[Editor’s Note: A few weeks ago, we introduced a series by Orvis’s Mike Mckinney, who has been learning to fly-fish after avoiding the sport for as long as an Orvis employee can, with a post called “Resistance is Futile.” Episode II described Mike’s first fish. We’ll follow Mike’s journal entries, which describe his successes (and failures) along the way to become a true fly fisherman.]
Fly Fishing lesson number 2: Steve gave me a shopping list of basics. I stopped by the store but forgot the list. I remembered all the basics, but could not remember the names of the half dozen flies he had recommended. All I could remember was the size (14). I picked anything that had white. That’s all I remember about the flies we used the last time we’d gone out.
Then off to revisit the Roaring Branch at Kelly Stand, but this time I was solo. When I arrived, I was sure I was in the right place, but this water did not look anything like the gentle flowing stream with quiet pools full of hungry brook trout that Steve had taken me to. These were now class 4 rapids of dark orange colored water. A good night to practice wading and casting.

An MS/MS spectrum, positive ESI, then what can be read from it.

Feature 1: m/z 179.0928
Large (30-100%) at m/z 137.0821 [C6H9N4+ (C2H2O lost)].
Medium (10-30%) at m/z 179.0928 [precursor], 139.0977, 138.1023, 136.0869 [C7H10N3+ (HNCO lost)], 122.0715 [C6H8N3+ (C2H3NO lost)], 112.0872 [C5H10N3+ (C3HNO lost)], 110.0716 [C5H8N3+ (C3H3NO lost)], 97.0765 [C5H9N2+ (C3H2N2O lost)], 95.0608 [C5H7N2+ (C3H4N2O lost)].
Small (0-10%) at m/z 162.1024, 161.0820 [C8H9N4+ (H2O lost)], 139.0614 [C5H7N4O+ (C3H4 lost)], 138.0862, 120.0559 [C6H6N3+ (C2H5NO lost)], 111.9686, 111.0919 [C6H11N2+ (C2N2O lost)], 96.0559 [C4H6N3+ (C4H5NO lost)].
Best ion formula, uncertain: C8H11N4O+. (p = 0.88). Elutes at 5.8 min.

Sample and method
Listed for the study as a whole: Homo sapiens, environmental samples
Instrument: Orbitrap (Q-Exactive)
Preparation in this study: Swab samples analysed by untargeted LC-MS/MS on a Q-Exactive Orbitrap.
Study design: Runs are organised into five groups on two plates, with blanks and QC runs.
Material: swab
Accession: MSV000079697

No fish on this trip, but I did catch four oak trees, three maples, and a couple of conifer species I did not recognize. On the bright side, I only lost one fly.
Thumb down the grip
Stripped line in left hand
CHECK FOR TREES BEHIND YOU
Snap rod to shoulder
cast crisply forward, but not too hard
DARN, CHECK FOR TREES BEHIND YOU
get fly from tree and repeat
It’s 5:30 a.m., and I can’t sleep.
Hey, let’s go fishing on the way to work. I’ve always wondered what it would be like to fish under the covered bridge on the way to work. Nice photo op.
What did I learn today?
Just because it’s pretty, doesn’t mean it’s good fishing.
Getting a fly out of a low hanging tree is sometimes easier than untangling your line.
You should calculate how long it will take to untangle your line vs cutting and retying.
If you decide to cut, remember you’re almost 50 and need magnifiers to thread a fly. Get magnifiers.
Two hits, no catches, only two trees.
Score! I caught my first fish solo–a bass about 8 inches long.
very first solo-caught fish.
The picture is actually of the second fish I caught. While I was getting my camera out to take a picture of the first catch, the tippet broke right at the popper (poor knot tying I’m sure). There is now a bass swimming in the Orvis pond with a bright orange popper in its mouth.
Things I learned:
Bass aren’t very smart. You can make all kinds of mistakes and they still bite.
Bass really aren’t very smart. Even a bass with a bright orange popper in its mouth will hit on another bright orange popper. I wish I had hooked it. It would have made a great picture, plus, I could have gotten my popper back.
Caught eight (8!) fish, lost one popper.